’s new book, An Uncivil War: Taking Back Our Democracy in an Age of Trumpian Disinformation and Thunderdome Politics
(HarperCollins, 2018), dives into an analysis of the strength and fragility of American democracy, and surveys a lot of the research by political scientists assessing the question of the stability, longevity, and perseverance of the United States’ democratic structures and the health of the overall republic. Sargent, a writer and columnist at The Washington Post
, takes seriously this broad question about democratic health, and follows a variety of the threads of research and consideration in terms of understanding what contributes to and makes up a healthy democracy, and what may be the causes of weakness and concern. An Uncivil War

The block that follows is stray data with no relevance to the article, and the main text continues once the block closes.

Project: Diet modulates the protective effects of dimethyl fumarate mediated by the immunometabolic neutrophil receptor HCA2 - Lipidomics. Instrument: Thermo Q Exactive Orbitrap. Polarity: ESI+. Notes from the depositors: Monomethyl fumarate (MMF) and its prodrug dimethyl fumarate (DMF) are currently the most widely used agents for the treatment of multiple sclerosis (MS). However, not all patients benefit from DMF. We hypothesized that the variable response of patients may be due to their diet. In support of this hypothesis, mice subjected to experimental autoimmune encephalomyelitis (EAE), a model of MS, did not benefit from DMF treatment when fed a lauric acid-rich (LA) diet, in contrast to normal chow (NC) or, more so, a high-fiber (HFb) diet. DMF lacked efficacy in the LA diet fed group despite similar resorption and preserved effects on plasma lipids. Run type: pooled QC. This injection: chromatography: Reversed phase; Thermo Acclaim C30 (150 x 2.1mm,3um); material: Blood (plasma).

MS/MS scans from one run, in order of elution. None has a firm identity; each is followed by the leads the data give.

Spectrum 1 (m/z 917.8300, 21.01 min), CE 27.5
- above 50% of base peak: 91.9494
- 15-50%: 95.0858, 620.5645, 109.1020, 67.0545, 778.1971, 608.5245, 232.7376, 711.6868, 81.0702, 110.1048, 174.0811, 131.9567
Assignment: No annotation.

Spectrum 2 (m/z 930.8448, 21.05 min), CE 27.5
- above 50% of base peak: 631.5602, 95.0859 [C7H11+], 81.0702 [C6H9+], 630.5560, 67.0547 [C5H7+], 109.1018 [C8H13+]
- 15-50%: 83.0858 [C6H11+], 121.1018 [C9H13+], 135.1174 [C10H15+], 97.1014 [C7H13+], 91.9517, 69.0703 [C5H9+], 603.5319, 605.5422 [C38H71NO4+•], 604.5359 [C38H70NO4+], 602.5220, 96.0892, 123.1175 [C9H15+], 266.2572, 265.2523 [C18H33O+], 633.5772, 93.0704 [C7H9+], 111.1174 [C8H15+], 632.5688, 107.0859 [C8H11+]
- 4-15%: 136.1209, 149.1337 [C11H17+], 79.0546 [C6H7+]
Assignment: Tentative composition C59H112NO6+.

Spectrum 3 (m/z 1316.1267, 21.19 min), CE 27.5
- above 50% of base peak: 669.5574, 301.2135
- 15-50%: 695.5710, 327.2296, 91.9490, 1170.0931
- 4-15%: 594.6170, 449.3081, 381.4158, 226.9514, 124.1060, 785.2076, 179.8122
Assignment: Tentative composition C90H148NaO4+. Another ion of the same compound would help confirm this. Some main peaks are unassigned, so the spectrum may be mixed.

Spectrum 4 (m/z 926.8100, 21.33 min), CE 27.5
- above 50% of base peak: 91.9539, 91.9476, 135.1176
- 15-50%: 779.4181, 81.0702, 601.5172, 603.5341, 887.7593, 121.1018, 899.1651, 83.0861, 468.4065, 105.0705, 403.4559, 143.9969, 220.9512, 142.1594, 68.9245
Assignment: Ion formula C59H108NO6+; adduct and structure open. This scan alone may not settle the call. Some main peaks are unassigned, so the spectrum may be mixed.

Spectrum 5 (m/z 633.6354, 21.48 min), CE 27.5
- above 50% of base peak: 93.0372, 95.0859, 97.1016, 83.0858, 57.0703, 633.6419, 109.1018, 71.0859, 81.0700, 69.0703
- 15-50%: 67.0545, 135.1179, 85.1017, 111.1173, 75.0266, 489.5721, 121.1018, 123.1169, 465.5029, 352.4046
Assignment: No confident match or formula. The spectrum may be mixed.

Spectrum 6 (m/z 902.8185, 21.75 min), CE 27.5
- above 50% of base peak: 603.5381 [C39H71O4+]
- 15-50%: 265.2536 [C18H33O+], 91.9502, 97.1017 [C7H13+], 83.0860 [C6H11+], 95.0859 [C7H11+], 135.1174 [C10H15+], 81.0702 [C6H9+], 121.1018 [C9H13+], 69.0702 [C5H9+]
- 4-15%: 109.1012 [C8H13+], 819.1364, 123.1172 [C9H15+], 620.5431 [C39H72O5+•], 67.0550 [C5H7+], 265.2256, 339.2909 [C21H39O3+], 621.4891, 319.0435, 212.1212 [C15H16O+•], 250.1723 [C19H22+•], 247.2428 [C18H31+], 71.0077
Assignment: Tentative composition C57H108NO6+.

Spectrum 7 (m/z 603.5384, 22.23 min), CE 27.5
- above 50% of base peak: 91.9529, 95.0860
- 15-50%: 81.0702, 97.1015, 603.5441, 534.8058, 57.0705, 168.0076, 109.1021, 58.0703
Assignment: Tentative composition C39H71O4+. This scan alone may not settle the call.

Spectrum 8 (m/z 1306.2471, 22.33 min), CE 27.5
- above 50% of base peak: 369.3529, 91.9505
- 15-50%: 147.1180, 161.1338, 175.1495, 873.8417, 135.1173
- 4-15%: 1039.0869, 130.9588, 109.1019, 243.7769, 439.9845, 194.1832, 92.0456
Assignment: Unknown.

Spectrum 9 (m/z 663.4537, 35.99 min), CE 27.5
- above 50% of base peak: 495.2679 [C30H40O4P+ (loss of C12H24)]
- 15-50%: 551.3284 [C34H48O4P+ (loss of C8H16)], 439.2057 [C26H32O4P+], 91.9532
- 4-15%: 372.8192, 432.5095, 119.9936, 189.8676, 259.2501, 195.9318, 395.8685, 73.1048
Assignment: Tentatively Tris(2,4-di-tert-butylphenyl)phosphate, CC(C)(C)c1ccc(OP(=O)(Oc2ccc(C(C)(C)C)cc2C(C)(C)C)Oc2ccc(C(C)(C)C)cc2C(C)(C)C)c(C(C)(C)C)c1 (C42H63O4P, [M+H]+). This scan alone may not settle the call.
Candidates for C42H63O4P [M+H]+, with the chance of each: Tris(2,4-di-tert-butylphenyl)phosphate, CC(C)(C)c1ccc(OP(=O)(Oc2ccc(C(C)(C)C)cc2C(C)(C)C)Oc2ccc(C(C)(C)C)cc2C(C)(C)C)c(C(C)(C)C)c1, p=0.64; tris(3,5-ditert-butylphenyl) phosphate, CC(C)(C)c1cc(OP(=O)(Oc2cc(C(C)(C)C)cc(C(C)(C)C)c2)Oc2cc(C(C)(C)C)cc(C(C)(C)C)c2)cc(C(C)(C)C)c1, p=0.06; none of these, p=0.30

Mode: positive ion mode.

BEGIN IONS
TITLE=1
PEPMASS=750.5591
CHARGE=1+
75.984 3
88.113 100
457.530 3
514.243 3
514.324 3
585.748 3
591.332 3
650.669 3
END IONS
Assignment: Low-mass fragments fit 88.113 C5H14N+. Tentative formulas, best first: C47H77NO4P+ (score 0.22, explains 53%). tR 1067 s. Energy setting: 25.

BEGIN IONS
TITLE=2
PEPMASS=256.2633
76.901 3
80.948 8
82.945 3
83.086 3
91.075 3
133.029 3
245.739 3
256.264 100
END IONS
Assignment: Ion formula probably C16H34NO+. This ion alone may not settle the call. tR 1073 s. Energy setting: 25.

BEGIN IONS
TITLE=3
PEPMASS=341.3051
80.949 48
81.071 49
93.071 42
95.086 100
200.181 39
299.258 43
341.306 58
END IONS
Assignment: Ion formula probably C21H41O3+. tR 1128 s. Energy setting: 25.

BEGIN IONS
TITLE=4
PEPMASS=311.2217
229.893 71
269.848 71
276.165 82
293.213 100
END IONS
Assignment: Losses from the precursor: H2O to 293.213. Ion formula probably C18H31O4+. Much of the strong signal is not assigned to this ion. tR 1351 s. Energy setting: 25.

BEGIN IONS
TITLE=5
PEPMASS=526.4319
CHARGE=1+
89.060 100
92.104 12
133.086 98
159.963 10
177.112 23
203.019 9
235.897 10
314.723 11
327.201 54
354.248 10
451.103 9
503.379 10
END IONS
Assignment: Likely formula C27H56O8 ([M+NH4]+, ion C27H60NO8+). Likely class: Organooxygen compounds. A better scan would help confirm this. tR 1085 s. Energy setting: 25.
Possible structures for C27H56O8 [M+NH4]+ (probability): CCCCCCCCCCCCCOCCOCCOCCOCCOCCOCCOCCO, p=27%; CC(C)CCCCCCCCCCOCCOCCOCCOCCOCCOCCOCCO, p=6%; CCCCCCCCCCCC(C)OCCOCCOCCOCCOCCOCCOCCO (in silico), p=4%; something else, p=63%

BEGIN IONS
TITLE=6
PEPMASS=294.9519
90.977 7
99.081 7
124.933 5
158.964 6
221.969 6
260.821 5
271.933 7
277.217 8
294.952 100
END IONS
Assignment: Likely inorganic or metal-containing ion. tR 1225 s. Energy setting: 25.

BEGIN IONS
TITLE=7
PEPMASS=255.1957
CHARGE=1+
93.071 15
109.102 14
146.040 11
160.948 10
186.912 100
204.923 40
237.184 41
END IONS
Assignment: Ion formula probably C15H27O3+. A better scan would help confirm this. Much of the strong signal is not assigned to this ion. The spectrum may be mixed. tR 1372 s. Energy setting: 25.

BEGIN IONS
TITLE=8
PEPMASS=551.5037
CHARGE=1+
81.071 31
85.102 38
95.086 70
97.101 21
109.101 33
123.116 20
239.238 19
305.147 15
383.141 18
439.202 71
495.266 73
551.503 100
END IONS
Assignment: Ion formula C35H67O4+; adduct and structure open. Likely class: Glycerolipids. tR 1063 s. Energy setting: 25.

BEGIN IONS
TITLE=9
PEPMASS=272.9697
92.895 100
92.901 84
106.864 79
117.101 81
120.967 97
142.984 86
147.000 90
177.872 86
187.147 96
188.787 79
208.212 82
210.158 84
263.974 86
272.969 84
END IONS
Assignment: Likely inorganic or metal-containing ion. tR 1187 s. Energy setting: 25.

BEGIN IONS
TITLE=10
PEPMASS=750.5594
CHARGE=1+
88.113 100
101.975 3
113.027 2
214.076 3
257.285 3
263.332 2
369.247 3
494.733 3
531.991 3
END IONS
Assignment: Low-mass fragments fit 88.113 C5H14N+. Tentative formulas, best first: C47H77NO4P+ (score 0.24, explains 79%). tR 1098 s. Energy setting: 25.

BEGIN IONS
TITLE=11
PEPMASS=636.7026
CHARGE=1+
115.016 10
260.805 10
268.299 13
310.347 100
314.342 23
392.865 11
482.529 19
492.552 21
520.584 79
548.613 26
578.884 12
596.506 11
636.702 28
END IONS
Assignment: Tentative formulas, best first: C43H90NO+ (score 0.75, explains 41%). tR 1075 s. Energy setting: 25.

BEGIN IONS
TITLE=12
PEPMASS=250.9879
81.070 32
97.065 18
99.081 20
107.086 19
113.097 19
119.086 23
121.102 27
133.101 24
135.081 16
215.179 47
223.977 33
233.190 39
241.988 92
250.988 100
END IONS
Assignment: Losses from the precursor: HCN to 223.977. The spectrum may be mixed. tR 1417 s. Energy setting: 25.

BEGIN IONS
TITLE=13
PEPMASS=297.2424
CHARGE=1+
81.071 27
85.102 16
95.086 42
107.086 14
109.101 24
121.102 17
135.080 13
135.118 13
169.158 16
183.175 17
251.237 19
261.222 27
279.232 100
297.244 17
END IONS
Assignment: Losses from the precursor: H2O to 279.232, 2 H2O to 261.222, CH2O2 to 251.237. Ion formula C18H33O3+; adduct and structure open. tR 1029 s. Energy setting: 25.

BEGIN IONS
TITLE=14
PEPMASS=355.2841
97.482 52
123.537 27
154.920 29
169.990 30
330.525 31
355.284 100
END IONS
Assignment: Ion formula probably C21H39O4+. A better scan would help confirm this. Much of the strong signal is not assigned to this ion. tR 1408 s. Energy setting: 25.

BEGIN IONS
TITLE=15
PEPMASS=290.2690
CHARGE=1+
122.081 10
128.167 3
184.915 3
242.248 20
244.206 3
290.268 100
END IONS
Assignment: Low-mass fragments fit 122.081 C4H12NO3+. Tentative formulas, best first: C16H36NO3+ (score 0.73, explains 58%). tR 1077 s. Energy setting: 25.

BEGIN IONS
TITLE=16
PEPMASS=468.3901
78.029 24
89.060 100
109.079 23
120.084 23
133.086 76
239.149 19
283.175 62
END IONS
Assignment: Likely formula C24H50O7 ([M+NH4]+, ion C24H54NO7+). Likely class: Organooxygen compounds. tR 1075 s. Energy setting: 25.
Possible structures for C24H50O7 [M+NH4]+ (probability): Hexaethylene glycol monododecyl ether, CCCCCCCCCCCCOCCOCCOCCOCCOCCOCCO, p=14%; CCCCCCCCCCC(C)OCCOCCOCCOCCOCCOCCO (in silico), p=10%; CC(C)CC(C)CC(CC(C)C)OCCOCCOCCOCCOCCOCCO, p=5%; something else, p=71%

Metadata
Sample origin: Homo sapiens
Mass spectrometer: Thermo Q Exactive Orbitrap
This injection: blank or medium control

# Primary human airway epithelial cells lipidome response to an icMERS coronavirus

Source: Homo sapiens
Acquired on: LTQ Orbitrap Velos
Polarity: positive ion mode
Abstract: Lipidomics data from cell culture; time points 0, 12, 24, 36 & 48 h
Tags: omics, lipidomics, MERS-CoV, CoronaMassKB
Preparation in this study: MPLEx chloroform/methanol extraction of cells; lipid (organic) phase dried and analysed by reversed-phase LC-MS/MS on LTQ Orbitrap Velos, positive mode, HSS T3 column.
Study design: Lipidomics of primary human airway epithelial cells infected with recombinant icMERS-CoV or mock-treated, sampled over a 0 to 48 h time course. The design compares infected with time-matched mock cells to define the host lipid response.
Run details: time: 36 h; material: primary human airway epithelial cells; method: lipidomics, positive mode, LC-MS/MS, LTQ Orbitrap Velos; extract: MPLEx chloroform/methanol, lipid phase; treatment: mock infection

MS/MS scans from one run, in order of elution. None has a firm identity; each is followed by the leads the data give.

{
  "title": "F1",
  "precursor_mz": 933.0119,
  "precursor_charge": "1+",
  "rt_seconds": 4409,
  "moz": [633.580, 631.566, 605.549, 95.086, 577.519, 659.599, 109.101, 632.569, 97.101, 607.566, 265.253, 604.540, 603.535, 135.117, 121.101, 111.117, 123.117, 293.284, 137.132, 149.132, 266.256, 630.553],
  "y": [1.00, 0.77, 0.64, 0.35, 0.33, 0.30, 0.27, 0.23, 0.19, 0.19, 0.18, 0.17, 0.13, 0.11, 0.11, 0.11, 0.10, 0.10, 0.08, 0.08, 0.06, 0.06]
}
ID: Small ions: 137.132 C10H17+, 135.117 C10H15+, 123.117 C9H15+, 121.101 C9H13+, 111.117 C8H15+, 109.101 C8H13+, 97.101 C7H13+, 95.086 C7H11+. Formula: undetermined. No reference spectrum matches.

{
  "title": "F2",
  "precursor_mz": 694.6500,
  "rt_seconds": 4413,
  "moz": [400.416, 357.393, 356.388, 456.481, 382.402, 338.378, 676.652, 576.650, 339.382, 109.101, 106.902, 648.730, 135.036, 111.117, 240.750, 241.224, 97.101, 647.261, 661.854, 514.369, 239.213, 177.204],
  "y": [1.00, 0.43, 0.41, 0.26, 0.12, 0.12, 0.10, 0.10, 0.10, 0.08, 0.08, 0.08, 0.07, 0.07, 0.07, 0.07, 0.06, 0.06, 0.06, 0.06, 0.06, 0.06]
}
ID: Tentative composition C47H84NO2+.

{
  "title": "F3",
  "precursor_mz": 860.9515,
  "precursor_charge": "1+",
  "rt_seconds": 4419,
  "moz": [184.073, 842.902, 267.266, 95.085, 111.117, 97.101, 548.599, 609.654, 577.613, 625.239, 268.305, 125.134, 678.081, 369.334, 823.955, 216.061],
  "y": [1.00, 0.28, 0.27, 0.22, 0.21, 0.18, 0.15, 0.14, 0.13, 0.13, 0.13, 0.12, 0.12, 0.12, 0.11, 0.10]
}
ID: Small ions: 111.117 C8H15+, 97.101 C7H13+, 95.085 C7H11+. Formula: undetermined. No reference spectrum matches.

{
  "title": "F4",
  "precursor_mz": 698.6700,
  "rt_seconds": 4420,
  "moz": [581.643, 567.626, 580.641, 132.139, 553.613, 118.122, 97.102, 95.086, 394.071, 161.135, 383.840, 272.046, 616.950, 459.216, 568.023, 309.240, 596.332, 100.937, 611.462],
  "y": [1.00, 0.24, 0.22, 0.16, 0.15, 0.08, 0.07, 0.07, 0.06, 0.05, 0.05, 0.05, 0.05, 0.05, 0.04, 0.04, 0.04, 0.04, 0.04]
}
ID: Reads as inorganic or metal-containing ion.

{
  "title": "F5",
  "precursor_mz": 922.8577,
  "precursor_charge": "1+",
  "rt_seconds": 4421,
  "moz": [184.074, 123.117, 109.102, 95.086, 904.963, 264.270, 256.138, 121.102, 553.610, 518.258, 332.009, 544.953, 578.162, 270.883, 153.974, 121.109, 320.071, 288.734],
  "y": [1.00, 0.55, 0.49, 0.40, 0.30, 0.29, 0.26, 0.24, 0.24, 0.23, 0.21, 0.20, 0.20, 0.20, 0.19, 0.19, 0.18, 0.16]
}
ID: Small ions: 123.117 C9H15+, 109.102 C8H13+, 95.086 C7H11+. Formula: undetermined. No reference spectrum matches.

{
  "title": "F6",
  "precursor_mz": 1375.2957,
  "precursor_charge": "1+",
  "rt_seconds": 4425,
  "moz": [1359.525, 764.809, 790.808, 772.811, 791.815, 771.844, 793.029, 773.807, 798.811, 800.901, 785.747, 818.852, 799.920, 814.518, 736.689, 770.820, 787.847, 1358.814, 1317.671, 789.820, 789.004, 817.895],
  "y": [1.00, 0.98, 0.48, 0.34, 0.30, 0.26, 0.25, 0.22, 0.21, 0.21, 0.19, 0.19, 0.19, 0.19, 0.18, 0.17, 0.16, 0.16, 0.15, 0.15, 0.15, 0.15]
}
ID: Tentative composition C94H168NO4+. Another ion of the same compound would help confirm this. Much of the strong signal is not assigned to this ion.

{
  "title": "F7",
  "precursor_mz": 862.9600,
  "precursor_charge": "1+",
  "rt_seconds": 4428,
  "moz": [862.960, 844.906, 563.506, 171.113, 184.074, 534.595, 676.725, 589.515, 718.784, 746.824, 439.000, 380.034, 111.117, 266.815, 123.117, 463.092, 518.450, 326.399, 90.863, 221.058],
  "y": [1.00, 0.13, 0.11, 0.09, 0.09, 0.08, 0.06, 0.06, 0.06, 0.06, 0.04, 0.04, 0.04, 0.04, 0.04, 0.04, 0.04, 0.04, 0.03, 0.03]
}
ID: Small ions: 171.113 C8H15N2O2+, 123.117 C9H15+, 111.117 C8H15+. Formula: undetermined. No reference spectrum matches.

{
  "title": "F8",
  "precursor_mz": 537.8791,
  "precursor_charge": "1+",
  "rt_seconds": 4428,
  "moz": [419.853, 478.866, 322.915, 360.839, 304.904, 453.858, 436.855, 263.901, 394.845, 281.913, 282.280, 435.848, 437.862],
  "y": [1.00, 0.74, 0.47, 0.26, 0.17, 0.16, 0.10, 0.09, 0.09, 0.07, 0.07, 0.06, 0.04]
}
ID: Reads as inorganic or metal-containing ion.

begins with the concept of democratic backsliding, and analyzes what, as Sargent writes, were some of the problems already facing American democracy before Donald Trump’s election to the presidency. Sargent notes that Trump’s election has magnified many of these fault lines and brought them into clearer relief. The book then examines issues like fair play in politics in contrast to thunderdome politics and constitutional hardball. A substantial focus of the book is on voter access, protection of the franchise, and arguments for expanding voter registration. The efforts made to suppress and limit voters and voting are interrogated and explored. Sargent also engages with readers and citizens in thinking about how to change the dynamic in the United States and to move towards implementing ideas and plans to strengthen and fortify American democracy.